The Internet:

  • Start with Wikipedia.  This may seem odd, but you can find out a lot about a organization’s culture by their history.
  • Search for news articles from reliable news sources.
  • Look for company events, especially pictures.
  • Check their stock price history, if they are publicly traded, and do an EDGAR search.
  • Find community events or local causes where they take part and support.
People:
  • Ask your peers if they have worked for or know someone who has worked for the organization.
  • If you are going to a client through a recruiter, gather as much information as you can from them.
  • Ask your client contact about the dress code, culture, and environment.  This is obvious, but often overlooked.

Step 2: Disguise

This sounds a lot more clandestine than it really is, but you are essentially adopting a different persona when working with your client.  The main things on which to focus:

  • Dress code
  • Body language
  • Speech

You need to dress like your client does.  Ask them simply: “What is your dress code?”  Don’t have time or cannot get an answer?  Pack several changes of clothing if you must.  Don’t wear Armani suits when working for a heavy construction firm, even if you’re dealing with the back office.  Don’t wear a polo shirt and jeans if you are working with a multi-national bank.

Your body language and speech should communicate that you are on par and equal terms with them. Even if you went to Cambridge or Harvard, do not speak above your client, else you risk alienating them. Speak to them using their terminology and their manner of speech.

Step 3: Integration

The Integration step is the most difficult, because it requires you to ‘drink the Kool-Aid’ and embrace your client’s culture and vision for the future.  This is tricky because it requires you to:

  • Create a good first impression (“first impressions are lasting impressions”);
  • Adopt their philosophy of doing business when dealing with them, without going native;
  • Learn about any internal drama’s and power plays that exist in all organizations, but do not be drawn into them;
  • Be empathetic to their problems;
  • Communicate with the client often that you understand their vision and that you are there to help them achieve their goals;
  • Make your interactions with staff memorable;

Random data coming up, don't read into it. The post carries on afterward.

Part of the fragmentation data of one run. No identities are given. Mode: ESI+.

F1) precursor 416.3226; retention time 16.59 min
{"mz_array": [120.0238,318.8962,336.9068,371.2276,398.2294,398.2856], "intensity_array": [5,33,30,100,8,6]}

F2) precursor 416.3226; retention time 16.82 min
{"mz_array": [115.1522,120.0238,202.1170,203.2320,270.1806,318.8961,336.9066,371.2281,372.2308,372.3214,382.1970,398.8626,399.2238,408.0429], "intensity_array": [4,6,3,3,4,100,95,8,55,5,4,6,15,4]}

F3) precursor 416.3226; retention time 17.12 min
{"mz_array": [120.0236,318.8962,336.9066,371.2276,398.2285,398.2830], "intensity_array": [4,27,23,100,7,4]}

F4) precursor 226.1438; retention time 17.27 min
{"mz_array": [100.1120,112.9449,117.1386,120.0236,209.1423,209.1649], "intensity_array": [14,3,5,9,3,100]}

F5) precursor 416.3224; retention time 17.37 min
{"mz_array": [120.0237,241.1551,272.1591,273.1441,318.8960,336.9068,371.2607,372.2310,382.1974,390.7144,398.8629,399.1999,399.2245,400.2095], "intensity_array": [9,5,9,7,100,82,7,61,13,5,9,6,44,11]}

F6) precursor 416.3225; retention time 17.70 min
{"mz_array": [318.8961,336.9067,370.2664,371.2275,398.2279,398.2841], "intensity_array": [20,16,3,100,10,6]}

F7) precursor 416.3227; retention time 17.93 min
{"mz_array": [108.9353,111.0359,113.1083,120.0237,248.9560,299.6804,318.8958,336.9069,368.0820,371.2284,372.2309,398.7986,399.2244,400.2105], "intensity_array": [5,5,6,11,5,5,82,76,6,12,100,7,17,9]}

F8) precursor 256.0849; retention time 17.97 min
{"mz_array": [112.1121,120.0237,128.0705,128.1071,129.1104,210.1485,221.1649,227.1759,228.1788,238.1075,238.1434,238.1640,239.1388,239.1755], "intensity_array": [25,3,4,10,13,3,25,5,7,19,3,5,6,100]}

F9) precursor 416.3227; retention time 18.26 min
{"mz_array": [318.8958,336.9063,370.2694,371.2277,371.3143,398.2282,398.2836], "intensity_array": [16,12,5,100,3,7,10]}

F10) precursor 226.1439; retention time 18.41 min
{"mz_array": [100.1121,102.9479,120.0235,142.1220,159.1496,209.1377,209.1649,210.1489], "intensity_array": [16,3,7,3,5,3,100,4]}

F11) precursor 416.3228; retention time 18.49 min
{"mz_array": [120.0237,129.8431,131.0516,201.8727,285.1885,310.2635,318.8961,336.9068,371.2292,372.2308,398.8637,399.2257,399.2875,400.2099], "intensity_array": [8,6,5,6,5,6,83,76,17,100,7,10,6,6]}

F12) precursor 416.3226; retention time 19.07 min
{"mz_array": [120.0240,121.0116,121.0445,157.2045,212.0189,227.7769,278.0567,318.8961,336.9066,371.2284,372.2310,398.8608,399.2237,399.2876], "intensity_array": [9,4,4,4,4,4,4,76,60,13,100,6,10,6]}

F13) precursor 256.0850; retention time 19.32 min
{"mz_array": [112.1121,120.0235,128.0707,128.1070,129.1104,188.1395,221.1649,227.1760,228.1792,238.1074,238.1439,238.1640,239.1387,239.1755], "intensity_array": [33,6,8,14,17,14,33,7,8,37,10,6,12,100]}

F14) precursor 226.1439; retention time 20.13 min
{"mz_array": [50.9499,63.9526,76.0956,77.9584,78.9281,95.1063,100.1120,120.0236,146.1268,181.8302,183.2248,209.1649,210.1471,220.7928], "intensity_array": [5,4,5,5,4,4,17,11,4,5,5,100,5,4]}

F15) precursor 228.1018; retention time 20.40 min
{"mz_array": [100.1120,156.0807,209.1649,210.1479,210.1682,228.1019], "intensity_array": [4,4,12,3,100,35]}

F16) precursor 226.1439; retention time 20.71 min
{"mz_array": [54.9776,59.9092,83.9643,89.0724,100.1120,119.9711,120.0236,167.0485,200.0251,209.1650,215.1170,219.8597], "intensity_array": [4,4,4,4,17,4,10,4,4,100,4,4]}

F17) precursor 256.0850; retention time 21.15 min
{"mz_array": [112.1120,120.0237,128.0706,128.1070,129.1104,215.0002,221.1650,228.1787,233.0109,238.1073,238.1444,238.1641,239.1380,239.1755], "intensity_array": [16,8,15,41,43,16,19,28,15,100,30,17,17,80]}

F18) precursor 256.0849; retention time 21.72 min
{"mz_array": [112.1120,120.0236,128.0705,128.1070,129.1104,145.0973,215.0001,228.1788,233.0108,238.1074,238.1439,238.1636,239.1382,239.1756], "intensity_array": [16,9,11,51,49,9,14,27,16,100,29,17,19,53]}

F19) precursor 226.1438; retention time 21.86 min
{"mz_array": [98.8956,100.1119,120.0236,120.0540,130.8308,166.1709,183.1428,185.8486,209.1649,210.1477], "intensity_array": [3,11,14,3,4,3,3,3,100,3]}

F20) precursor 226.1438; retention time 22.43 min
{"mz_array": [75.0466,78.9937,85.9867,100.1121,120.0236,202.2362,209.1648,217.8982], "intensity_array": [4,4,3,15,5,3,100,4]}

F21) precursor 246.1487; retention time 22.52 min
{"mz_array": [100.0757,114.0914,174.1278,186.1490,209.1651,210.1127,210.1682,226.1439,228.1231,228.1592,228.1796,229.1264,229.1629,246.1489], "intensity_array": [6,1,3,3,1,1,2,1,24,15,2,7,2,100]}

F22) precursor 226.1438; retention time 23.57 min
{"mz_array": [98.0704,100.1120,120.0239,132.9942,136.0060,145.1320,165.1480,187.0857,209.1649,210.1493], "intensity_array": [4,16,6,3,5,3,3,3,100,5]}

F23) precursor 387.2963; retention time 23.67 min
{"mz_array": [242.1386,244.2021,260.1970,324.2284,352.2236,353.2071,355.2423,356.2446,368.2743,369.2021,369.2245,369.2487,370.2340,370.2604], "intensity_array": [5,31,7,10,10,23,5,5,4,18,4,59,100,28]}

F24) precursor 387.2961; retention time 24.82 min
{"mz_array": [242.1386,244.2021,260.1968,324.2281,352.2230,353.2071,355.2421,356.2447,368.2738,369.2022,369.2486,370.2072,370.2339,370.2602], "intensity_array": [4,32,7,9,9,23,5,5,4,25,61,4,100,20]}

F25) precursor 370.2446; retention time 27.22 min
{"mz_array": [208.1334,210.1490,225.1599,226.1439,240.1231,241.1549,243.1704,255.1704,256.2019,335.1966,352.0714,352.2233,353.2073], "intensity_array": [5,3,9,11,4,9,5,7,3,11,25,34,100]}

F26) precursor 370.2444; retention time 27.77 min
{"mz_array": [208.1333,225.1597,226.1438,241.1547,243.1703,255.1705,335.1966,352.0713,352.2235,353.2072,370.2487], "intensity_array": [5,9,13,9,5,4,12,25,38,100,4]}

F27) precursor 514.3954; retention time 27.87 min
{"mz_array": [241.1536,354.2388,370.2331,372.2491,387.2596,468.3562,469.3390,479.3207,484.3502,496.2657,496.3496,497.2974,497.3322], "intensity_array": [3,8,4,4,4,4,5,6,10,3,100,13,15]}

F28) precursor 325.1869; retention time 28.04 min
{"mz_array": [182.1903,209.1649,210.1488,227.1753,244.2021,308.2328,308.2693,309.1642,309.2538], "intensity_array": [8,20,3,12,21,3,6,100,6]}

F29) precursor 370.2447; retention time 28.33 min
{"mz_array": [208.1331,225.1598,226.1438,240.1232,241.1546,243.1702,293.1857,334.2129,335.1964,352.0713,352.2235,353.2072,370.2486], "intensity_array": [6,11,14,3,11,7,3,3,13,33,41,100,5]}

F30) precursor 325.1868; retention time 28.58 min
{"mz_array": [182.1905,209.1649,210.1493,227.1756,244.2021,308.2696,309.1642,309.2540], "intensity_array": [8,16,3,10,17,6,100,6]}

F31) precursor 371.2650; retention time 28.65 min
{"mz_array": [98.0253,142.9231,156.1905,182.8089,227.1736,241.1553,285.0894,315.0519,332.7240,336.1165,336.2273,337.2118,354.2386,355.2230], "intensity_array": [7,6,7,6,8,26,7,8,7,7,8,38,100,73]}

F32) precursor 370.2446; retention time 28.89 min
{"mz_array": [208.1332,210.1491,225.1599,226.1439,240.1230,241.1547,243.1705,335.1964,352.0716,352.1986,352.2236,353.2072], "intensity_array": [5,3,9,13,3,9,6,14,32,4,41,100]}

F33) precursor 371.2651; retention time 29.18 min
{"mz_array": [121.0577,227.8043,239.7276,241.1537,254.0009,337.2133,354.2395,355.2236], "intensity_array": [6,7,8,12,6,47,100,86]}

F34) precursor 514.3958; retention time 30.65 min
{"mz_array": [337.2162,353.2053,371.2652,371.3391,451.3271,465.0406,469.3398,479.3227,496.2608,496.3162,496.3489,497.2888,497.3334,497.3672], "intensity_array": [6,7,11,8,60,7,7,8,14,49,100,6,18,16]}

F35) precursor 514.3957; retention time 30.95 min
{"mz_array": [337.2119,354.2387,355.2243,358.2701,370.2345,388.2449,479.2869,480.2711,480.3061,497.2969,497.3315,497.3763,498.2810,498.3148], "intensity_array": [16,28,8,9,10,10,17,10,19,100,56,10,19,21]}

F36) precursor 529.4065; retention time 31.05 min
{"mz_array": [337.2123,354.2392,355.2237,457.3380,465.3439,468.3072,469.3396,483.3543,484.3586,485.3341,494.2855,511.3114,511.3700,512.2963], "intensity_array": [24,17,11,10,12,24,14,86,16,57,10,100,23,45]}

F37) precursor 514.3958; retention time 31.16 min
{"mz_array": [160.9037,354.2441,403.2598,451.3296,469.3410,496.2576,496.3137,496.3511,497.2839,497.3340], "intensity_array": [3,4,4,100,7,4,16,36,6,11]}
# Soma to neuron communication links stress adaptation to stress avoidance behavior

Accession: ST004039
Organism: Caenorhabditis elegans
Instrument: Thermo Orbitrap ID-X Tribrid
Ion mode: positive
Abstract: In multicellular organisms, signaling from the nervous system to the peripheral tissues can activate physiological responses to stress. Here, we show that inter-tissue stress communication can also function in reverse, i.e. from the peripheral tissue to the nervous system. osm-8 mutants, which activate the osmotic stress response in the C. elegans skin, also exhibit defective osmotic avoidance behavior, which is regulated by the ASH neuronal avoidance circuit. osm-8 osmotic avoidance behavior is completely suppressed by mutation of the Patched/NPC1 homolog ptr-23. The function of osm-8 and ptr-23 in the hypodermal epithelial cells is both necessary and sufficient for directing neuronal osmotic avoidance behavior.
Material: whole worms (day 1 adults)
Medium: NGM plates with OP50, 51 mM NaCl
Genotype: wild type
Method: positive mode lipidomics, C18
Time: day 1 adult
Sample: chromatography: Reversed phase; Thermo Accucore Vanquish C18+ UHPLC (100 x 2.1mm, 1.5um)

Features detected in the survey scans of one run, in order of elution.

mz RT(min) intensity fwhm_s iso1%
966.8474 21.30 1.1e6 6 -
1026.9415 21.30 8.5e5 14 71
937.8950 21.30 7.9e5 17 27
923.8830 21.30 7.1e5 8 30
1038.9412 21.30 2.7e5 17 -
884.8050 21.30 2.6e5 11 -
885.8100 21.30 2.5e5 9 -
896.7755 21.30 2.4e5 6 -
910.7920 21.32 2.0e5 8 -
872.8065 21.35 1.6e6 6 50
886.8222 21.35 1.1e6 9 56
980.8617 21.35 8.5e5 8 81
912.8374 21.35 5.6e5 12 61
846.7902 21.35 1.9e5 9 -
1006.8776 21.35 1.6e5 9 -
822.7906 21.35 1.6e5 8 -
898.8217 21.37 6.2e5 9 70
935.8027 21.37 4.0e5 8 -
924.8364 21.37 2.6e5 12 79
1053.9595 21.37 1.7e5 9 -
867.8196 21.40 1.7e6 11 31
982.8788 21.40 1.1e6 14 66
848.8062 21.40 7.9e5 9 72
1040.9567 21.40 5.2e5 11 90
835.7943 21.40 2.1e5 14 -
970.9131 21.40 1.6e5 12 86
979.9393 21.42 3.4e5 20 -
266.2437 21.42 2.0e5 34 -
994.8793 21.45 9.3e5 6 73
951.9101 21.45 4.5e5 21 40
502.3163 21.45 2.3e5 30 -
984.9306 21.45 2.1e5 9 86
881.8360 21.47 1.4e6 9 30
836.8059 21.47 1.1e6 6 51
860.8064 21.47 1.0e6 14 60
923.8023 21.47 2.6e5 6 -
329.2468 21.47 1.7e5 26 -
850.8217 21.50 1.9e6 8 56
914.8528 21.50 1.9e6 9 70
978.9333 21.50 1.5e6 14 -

• Leave your ego in your suitcase;
  • Learn the names of everyone with whom you work, even the entry-level staff.  These are people who will be the managers and directors of the future, who will bring you back for repeat projects later.
  • Deliver excellence in service and deliverables.

This is both a mental exercise and an act of diplomacy. If you are not sure what to do, start by listening more and talking less.  Process what you see and hear, make notes if you must, and use that information to foster the lasting relationships necessary.  I have seen many highly qualified consultants shown the door because they fail to grasp the concepts of adopting a client’s culture even a little.

The integration step raises some philosophical questions about adopting a culture that might be in conflict with your personal beliefs. A consultant that strongly supports Amnesty International may find themselves internally conflict by adopting the culture of their client, a defense contractor. That is a topic for another article.

Loyalty in the client-consultant relationship is a two-way street. Your clients will become loyal to you, as you become loyal to them.  98% of our work at Matrice Consulting over the past two years has come from repeat customers, and it has been constant, steady work.  The bonds you create with your client representatives will pay huge dividends further down the road, sometimes many years later.

I close this article with two true stories of this concept in practice: the wrong way and the right way.

The Wrong Way

Once upon a time, there was a large retailer known for its frugality and lean operations.  They needed some consulting resources to implement a new ERP module, so they hired a couple of consultants for the job.  These consultants came to this company dressed in their best Hugo Boss and Armani suits, where they found everyone in the office dressed in jeans and polo shirts.  The consultants met with the company’s staff to begin gathering requirements, but treated the staff like they were below them.  After about two weeks, they were asked to leave and never come back.

The Right Way

Once upon a time, there was a small consulting firm that took a contract to implement a new ERP module with a large public-sector client.  The consultant they sent learned everything he could about the organization.  He adopted their dress code, listened to their problems and challenges, and adopted their mission as his mission, and their vision as his vision.  He communicated his dedication to that vision and he delivered on that promise.  After completing his work with this client, the client contracted with the consulting firm to do more work…again, and again, and again, and again.

Free Audio Book: Think and Grow Rich

Several months ago, I read Think and Grow Rich, the classic motivational book by Napoleon Hill.  I have listened to an audio book version, specifically the 21st Century Edition, but I wanted to have the original 1937 edition as an audio book so that I could listen to the book without the additional modern commentary to distract from the original text. I also wanted to provide this as a free download here on my blog.  I initially began recording the book, but a series of winter colds, travel, and other commitments have prevented me from completing this in a timely manner.